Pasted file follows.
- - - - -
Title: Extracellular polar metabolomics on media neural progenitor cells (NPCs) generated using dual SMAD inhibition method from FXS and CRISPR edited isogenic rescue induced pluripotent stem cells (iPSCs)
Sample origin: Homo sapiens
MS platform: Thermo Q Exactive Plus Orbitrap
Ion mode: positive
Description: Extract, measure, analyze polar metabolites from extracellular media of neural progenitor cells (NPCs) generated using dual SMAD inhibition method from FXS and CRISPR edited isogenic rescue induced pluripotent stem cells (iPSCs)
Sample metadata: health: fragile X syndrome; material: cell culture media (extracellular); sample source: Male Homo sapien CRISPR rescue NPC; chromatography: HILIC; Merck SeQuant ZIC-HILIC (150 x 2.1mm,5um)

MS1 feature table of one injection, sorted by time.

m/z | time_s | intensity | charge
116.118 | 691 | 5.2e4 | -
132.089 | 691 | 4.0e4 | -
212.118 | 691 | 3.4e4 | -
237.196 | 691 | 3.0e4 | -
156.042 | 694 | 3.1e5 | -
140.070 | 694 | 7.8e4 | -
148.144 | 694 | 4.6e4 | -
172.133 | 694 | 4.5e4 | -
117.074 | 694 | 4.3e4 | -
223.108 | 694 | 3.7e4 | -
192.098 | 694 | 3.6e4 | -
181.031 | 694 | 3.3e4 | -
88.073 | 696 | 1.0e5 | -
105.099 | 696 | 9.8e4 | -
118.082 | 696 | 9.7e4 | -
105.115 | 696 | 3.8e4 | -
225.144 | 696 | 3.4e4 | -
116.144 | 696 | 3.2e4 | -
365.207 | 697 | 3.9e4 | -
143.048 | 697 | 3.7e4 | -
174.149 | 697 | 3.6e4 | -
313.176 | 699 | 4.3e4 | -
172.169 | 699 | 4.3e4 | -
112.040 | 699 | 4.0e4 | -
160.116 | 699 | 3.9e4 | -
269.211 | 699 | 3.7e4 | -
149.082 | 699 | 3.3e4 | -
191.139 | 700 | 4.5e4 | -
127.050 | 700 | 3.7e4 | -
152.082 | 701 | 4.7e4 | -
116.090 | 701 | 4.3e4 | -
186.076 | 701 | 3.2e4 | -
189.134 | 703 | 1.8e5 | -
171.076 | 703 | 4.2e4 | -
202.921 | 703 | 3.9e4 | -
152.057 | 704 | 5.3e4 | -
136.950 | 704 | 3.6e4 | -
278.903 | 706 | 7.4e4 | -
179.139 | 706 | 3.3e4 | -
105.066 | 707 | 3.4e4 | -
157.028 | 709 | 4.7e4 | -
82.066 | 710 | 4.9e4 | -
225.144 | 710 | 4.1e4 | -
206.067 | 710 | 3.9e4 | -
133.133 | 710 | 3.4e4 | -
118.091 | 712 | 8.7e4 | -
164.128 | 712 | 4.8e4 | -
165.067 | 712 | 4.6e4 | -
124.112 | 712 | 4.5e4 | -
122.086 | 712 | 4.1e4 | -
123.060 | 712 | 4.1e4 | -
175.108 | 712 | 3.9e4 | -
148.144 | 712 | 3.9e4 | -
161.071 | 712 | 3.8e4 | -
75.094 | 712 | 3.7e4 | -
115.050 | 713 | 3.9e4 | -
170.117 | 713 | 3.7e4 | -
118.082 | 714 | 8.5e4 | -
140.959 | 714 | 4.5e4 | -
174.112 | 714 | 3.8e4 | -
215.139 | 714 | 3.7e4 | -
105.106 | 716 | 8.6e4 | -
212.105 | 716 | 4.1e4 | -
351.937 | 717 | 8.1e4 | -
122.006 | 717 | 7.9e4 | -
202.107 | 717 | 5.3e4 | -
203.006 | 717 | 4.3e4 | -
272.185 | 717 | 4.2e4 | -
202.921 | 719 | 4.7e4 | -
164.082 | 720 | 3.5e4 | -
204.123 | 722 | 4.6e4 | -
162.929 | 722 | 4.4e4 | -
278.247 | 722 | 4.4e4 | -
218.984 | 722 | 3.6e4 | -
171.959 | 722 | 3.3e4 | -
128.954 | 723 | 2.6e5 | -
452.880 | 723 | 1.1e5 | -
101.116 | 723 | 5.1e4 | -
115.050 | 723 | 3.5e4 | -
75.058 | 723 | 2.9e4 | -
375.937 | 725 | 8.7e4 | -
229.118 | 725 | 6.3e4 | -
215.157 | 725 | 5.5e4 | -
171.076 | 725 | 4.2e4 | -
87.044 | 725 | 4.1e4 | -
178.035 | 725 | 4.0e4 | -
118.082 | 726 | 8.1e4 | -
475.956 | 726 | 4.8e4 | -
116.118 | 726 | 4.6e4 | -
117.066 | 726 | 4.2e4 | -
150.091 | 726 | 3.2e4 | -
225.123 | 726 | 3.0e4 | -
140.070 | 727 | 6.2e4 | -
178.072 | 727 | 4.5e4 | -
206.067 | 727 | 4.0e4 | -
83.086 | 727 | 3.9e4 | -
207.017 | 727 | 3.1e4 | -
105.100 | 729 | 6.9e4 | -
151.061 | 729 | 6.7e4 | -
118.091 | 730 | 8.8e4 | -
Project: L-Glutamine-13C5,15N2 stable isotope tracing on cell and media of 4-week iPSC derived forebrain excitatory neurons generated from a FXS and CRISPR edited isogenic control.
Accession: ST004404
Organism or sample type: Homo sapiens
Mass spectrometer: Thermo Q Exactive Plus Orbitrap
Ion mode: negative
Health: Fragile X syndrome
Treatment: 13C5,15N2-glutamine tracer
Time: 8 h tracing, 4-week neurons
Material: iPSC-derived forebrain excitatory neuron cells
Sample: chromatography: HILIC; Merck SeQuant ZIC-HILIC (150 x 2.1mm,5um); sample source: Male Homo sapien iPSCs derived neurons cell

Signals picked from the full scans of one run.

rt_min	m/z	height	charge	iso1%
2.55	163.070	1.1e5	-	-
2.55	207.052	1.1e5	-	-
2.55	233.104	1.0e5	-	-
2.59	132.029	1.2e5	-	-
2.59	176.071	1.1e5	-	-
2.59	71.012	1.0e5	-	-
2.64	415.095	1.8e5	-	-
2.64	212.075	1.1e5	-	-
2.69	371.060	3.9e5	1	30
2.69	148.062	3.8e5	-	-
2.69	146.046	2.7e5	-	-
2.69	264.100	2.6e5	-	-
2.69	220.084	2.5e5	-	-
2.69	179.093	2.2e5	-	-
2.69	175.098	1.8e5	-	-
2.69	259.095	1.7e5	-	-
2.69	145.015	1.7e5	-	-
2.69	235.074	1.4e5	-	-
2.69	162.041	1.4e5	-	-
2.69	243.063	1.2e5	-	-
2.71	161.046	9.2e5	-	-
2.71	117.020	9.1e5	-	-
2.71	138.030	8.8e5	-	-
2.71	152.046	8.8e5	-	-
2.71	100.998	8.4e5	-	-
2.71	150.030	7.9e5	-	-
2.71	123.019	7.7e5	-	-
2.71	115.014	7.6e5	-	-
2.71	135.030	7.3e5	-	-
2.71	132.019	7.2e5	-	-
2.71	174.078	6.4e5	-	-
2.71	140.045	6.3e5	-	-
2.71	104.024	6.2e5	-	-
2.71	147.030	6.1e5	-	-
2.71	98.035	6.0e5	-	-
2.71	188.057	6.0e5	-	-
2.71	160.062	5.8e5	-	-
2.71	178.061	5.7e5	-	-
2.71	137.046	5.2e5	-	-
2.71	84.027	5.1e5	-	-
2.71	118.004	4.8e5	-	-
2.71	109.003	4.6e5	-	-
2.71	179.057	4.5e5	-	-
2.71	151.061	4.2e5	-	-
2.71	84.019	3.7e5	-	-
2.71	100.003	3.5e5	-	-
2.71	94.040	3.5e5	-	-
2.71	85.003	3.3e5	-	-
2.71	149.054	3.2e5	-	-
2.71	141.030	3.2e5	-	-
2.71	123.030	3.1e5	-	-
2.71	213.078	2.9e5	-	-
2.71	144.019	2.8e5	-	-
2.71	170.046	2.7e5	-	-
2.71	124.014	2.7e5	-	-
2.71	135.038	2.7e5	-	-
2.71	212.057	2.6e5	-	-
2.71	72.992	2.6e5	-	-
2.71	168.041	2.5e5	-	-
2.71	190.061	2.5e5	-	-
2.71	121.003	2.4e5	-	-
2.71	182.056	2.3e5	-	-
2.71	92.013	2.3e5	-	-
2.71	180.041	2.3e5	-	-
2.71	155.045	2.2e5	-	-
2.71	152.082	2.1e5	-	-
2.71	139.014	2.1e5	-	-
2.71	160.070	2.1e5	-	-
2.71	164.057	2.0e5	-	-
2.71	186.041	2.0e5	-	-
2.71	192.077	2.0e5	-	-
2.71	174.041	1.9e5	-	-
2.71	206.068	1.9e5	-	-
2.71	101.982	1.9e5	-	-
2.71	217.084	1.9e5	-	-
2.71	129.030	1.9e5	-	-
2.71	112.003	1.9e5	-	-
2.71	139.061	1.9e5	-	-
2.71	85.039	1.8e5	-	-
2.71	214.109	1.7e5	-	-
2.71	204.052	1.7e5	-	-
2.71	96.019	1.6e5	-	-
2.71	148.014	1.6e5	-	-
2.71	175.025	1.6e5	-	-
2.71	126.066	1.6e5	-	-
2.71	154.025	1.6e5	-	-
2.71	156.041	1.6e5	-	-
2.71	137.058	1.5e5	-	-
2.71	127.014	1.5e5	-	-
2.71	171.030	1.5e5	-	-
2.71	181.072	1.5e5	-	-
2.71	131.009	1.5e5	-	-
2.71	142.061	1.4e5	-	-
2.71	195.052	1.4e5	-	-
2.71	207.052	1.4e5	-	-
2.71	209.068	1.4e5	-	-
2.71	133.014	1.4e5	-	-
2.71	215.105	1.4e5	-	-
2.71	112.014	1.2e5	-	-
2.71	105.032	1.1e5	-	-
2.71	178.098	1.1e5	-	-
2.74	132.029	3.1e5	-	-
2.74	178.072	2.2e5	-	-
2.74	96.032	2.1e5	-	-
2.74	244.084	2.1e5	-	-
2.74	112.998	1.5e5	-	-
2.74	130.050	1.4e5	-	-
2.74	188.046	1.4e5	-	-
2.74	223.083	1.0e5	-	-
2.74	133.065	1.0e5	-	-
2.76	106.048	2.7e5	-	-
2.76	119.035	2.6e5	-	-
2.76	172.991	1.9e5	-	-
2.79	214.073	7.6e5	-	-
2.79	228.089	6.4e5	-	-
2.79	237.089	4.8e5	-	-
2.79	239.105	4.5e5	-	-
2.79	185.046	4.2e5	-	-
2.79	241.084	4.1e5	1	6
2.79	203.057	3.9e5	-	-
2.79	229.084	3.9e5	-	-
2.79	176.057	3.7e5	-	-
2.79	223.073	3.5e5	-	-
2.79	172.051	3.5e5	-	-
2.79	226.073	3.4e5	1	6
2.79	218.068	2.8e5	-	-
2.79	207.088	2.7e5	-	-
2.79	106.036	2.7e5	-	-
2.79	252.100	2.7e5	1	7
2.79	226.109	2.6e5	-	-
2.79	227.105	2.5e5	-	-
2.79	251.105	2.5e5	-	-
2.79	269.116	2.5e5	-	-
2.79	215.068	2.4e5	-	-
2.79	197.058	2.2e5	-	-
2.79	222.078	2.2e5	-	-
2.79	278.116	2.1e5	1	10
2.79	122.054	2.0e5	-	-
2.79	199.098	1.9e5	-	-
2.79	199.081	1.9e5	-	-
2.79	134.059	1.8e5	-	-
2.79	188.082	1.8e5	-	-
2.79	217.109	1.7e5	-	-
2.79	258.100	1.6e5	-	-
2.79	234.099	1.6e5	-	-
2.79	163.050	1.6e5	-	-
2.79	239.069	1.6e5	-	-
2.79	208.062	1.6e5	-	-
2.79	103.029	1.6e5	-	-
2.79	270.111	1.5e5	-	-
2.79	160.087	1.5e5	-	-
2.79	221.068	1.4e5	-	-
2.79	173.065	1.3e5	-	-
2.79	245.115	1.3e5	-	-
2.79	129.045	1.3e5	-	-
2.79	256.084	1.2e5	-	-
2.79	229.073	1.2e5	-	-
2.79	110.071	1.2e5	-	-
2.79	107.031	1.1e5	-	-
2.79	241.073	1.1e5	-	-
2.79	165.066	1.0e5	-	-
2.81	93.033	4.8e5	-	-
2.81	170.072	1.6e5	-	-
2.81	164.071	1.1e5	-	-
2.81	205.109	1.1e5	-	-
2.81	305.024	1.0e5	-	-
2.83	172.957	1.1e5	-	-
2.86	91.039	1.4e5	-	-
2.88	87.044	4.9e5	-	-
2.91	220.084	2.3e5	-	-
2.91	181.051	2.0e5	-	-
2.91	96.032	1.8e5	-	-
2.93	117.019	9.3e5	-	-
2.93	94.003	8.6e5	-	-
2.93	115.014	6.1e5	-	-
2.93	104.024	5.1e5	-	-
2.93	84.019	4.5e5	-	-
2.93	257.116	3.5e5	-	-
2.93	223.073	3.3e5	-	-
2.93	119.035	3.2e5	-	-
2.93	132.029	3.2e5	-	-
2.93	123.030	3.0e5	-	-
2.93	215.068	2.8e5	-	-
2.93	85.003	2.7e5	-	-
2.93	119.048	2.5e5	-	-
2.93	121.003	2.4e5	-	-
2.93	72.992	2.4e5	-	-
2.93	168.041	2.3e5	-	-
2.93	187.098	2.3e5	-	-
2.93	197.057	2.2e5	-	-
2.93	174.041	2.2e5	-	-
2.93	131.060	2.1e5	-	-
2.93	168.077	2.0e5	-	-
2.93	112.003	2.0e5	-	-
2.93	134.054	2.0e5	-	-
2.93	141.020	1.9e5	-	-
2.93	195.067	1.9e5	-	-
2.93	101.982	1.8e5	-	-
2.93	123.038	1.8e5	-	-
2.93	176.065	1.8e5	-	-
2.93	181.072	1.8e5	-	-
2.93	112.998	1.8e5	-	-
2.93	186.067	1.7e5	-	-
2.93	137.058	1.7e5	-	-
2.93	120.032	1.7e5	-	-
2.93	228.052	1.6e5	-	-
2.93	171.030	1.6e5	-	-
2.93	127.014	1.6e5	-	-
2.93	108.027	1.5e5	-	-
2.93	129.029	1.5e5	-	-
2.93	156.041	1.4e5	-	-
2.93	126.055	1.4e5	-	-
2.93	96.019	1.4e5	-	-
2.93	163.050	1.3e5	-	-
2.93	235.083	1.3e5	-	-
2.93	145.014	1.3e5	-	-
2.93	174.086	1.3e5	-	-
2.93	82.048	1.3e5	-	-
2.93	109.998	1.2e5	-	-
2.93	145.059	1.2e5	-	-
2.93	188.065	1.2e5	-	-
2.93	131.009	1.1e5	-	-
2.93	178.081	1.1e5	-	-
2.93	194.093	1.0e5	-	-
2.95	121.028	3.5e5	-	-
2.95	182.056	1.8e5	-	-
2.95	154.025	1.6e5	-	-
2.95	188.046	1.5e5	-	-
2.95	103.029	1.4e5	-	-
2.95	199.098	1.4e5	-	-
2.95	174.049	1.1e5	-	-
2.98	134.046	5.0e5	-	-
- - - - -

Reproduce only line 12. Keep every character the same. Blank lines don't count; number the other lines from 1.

237.196 | 691 | 3.0e4 | -